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Heroes of the American Revolution
R ecently, I read a really interesting book, “Founding Myths: Stories That Hide Our Patriotic Past” by historian Ray Raphael. It’s about how a lot of stories we learned in school about the American Revolution, like Paul Revere’s midnight ride or Patrick Henry’s famous saying of “Give me liberty or give me death,” didn’t happen at all, or were just one small part of a much bigger story. There are a lot of layers to the story of the American Revolution. What’s really fascinating is that when you take away those famous stories and storybook myths, the real story is so much cooler. Take the Declaration of Independence, for example. I always thought about the signing of the Declaration of Independence as a top-down thing. A lot of smart guys came together to create this document and when people read it, they realized they were feeling the same thing and decided to fight for their independence. Reading this book, I learned that’s not what happened at all. The American Revolution didn’t start with the signing of the Declaration of Independence in 1776; it started with the Boston Tea Party in 1773. When the British Crown still ruled the 13 colonies, they imposed steep taxes on the colonists to help pay off British debts. To protest “taxation without representation,” a group of colonists stormed ships carrying British tea in the Boston port and dumped all the tea into the harbor.
After losing what today would have been about $1 million in tea, the British passed a series of laws, nicknamed the “Intolerable Acts” by the colonists, to shut down the port of Boston and to forbid the colonists from meeting without permission of the Massachusetts governor — who, incidentally, had been placed in power
demanded their leaders do the bidding of their constituents and vote for independence from British rule. Today, history remembers George Washington, Thomas Jefferson, Benjamin Franklin, Sam Adams, and those Founding Fathers as the main heroes of the American Revolution. While these men were certainly heroes in their own right, so were the 25,000 Americans who died fighting the British, the 300,000 soldiers who put themselves in danger during the war, and the 3 million colonists whose lives were turned upside down as a brand-new country fought for independence. Those men we learn about in school undoubtedly did great things, but to give them most of the credit for the American Revolution does a disservice to how inspiring our story really is. The colonies were full of great men and women who dreamed of freedom, who persuaded their neighbors that freedom was better than subjugation, and who then committed their lives and their possessions to fight for that freedom long before Jefferson started writing what we know as The Declaration of Independence. This Fourth of July, I’ll be celebrating not just the handful of men history remembers, but also the nation of unheralded heroes who helped launch The United States of America.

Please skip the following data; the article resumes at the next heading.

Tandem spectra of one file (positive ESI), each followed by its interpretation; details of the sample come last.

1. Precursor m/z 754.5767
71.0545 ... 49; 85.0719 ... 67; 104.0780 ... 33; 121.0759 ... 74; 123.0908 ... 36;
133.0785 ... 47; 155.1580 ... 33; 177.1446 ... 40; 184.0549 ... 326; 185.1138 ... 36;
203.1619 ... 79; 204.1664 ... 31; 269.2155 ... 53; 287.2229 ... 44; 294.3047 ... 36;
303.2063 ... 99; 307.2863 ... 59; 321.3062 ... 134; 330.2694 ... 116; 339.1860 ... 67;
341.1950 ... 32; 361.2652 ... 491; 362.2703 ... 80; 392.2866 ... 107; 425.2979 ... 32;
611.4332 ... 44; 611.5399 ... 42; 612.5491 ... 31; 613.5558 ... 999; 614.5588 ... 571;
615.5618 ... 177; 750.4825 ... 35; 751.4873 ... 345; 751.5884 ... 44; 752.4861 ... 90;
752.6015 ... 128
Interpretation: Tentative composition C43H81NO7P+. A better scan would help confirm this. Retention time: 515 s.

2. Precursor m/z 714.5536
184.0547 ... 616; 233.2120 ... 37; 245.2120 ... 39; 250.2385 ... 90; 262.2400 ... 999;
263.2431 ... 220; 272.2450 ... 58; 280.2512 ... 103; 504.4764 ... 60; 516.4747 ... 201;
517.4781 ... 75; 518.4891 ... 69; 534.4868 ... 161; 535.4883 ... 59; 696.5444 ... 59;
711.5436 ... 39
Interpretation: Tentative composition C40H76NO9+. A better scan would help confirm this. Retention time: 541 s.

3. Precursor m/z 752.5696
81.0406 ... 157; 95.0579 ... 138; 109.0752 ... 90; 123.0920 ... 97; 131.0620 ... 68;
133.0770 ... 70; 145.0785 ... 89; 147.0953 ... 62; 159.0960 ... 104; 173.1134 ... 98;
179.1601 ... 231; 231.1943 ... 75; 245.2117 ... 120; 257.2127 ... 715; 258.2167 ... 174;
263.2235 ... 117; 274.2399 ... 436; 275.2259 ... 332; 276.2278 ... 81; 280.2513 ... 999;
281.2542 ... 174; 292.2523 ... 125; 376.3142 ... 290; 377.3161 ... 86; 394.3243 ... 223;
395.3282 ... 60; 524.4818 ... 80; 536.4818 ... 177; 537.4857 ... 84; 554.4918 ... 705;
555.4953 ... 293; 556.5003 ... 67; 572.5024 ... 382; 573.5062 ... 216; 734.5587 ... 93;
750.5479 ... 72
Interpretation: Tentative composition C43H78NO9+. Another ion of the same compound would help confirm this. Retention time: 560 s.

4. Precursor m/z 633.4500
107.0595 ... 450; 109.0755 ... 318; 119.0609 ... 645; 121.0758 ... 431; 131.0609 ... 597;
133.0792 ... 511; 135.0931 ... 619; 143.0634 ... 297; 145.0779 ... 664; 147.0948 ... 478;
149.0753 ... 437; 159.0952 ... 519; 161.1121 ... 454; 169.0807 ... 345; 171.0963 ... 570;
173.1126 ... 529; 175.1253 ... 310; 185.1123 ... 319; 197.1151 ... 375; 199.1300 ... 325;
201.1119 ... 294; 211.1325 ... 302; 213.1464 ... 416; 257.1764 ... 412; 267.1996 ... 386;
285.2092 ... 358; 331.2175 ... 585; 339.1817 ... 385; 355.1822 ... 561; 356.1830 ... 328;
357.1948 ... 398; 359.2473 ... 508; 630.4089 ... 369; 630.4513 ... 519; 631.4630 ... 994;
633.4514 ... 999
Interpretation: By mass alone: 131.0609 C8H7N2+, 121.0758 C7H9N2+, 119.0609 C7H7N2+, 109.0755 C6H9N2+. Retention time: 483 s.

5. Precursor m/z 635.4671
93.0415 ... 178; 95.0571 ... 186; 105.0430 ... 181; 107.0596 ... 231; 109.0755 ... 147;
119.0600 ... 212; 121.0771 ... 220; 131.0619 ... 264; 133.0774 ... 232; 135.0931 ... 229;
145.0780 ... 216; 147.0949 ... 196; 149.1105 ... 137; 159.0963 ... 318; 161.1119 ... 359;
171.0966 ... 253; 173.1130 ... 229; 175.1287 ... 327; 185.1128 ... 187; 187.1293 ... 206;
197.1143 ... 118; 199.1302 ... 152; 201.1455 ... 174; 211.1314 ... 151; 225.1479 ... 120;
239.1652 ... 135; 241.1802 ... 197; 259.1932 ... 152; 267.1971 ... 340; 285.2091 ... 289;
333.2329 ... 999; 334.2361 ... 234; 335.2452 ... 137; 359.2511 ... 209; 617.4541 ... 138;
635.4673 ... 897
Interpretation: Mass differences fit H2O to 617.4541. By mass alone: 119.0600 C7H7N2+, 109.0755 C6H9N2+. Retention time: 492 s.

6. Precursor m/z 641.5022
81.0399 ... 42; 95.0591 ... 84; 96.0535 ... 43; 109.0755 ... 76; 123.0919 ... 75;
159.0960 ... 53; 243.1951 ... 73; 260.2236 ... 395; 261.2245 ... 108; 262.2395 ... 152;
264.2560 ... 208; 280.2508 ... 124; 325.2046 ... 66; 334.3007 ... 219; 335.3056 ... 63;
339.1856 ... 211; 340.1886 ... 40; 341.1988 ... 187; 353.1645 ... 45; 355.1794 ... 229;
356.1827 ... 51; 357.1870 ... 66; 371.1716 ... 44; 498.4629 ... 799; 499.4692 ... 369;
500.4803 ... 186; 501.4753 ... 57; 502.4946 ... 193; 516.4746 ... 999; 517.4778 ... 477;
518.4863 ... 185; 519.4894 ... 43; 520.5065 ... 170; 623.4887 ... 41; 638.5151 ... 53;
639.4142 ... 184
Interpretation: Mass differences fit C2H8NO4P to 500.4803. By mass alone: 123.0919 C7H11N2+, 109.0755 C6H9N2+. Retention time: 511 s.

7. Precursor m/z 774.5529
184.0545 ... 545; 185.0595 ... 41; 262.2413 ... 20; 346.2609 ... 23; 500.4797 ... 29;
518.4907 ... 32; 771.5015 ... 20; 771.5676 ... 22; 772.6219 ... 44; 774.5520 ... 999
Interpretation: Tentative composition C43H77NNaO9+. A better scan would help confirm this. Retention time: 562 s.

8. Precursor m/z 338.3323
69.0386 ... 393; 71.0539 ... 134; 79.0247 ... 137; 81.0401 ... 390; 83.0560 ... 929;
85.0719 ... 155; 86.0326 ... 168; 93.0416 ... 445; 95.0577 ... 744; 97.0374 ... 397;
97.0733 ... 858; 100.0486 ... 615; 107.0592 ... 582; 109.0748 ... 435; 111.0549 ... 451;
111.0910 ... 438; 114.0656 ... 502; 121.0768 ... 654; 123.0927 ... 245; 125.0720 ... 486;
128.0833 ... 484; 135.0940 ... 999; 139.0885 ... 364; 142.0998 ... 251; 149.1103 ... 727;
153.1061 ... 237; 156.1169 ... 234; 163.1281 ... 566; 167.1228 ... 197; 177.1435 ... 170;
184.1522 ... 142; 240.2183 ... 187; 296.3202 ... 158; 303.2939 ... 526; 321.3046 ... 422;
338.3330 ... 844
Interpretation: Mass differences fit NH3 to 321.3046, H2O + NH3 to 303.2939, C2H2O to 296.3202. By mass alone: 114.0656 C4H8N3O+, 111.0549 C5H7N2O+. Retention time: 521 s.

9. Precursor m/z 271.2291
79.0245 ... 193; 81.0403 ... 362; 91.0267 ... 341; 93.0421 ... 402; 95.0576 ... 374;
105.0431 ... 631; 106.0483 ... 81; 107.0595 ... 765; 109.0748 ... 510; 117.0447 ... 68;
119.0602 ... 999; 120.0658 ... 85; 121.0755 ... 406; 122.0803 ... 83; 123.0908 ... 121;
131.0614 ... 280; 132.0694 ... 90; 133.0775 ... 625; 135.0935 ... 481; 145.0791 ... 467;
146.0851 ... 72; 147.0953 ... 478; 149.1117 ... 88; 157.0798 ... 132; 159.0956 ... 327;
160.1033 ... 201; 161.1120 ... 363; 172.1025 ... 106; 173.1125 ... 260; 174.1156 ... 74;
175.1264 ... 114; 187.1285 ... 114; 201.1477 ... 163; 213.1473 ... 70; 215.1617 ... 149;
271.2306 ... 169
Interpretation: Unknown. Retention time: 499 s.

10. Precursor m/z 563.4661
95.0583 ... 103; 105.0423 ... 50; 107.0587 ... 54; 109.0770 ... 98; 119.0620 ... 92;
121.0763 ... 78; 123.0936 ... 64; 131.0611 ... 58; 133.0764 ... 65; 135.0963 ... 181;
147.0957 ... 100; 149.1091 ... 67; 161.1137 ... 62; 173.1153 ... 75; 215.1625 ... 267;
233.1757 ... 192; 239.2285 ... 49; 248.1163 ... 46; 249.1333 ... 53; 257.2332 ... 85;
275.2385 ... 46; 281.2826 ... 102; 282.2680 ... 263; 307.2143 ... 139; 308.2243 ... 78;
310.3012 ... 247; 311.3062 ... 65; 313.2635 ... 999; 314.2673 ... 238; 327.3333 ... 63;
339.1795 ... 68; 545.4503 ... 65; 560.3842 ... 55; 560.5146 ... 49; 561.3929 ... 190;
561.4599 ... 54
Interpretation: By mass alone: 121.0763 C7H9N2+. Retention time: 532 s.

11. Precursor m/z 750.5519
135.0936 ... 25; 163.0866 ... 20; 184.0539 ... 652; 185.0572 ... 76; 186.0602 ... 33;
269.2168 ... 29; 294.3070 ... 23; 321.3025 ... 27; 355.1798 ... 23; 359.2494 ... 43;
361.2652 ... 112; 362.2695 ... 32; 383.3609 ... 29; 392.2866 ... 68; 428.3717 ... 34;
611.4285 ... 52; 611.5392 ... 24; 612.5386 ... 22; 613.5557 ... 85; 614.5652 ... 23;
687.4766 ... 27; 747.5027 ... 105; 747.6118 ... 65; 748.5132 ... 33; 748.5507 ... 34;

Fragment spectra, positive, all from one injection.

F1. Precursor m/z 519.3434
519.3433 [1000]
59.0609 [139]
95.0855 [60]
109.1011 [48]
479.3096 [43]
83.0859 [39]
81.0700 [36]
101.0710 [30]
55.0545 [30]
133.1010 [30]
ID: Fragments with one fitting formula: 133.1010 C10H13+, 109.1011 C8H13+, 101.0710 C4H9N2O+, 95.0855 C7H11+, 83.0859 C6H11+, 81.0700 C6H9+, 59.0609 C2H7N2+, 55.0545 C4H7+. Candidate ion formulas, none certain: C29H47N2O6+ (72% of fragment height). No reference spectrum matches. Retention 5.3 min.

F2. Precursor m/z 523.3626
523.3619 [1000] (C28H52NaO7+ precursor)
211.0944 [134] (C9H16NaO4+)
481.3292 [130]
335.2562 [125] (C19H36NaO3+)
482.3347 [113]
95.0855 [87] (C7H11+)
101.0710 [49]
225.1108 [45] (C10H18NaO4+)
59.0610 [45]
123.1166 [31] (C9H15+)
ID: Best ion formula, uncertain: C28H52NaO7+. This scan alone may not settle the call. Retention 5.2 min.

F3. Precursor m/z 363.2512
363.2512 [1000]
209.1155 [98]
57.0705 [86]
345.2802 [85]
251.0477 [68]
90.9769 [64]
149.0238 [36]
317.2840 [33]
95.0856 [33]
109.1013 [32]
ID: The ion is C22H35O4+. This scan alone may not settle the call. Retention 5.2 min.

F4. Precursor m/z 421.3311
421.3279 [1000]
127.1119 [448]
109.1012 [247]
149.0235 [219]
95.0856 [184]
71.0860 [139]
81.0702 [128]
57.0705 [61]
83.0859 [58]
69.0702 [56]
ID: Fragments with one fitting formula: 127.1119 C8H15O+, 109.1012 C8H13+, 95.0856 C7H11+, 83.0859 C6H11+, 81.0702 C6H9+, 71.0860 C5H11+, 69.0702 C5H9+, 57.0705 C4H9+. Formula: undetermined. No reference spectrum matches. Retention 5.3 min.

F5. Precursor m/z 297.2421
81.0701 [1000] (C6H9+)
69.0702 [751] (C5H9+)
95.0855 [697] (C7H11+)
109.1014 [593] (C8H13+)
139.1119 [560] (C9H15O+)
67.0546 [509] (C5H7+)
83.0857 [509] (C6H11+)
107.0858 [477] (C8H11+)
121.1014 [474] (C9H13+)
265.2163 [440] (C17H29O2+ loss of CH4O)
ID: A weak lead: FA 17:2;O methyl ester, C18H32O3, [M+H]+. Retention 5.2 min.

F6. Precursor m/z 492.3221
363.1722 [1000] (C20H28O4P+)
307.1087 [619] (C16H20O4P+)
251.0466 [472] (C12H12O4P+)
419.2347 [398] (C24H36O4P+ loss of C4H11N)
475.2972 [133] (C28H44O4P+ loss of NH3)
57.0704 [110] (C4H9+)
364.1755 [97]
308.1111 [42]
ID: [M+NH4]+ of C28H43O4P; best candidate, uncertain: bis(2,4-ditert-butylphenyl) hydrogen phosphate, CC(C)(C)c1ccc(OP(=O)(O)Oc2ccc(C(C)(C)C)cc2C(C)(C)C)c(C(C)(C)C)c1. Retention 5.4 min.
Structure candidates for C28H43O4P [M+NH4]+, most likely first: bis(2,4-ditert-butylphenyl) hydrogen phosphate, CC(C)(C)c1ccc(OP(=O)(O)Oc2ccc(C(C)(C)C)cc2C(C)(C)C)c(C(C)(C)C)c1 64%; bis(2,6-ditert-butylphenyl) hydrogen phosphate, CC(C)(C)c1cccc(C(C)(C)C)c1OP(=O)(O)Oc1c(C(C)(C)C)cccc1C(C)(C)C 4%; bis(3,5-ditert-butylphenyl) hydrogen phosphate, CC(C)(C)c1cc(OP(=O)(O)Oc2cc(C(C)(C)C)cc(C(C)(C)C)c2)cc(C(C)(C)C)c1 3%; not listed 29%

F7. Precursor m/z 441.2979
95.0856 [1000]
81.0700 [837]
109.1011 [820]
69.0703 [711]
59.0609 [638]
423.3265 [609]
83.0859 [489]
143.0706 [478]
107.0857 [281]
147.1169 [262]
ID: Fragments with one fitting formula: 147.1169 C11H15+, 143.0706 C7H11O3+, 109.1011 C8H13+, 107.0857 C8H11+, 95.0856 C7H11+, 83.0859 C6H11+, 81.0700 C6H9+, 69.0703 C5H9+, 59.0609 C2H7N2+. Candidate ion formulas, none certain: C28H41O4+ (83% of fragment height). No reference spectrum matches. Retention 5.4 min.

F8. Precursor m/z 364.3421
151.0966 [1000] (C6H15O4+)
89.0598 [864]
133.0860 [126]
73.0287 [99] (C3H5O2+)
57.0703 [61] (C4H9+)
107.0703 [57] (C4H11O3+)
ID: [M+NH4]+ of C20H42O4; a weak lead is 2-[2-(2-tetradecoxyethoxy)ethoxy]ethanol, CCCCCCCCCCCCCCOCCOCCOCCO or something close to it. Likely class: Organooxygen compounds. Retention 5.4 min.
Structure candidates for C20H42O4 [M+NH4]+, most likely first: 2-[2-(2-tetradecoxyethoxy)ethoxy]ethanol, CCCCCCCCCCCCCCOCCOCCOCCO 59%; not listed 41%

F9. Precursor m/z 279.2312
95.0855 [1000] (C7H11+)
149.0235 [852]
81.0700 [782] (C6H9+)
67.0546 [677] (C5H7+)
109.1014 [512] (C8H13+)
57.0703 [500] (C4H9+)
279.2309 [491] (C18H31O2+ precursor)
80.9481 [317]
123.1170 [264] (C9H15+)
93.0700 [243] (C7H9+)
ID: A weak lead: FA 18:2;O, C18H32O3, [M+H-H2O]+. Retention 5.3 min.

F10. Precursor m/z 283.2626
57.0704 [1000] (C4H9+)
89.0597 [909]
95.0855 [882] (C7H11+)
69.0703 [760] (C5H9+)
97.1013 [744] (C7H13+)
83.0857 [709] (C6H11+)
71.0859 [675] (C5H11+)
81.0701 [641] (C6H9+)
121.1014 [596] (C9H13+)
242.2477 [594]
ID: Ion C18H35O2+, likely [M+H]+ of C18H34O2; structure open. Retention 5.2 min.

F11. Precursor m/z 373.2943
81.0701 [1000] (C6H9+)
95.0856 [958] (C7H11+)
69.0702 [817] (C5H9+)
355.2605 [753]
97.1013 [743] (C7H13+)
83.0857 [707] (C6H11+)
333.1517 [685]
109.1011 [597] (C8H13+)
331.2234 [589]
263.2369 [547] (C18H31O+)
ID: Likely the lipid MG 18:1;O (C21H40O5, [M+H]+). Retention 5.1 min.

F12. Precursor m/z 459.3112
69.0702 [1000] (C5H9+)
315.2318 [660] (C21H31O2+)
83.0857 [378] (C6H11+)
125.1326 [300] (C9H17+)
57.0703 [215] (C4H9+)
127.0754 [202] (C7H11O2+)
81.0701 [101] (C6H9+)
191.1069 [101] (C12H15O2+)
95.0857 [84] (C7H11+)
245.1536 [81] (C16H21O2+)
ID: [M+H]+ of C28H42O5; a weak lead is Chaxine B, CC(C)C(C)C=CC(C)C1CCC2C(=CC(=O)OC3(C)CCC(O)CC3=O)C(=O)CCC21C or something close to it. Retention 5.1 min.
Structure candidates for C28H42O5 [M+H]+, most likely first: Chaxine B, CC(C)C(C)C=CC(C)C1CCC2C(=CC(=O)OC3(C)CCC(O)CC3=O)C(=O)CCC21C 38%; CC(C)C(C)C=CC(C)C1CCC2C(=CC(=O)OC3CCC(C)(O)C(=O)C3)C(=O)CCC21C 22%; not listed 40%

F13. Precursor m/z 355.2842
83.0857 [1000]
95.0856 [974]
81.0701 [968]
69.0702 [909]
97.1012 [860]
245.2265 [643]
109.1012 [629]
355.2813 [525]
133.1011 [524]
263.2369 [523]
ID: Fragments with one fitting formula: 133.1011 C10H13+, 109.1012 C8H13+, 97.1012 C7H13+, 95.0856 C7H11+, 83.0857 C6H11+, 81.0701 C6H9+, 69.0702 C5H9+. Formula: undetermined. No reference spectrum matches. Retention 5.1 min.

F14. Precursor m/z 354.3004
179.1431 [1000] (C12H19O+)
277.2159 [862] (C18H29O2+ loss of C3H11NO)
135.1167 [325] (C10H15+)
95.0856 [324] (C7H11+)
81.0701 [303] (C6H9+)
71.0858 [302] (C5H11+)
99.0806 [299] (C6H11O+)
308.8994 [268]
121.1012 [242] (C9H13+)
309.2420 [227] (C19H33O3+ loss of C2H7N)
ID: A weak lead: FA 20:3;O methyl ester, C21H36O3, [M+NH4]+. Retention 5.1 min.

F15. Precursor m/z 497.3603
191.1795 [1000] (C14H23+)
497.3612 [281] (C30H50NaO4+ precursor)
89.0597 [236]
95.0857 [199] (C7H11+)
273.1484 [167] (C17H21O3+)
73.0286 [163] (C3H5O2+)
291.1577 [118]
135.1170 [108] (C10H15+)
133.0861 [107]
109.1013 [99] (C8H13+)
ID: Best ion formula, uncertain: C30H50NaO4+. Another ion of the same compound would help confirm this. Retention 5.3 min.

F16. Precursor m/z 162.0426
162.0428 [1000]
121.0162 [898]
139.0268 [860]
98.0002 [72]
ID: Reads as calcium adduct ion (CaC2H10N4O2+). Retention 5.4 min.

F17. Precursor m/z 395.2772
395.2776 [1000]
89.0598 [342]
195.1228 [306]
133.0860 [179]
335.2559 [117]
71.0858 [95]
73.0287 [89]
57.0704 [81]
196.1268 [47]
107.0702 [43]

by the British. This is when the revolution really began. It didn’t start out with all 13 colonies united; it was just the people of Massachusetts against the most powerful army and navy in the world. And the people won. They essentially threw the British out of Massachusetts, removing the governor and the judges from power. The Massachusetts Revolution of 1774 was the most successful popular uprising in our nation’s history to remove leadership. Despite being all but forgotten today, at the time this revolution is what really sparked the call for independence throughout the colonies. Well before Thomas Jefferson and the Continental Congress began to pen their Declaration of Independence, there were 90 other documents calling for independence written by towns and colonies throughout America. In fact, a lot of what Thomas Jefferson put in the Congressional Declaration of Independence came from the Virginia Declaration of Independence. There was a groundswell of political thinking for freedom as the people
“There was a groundswell of political thinking for freedom…”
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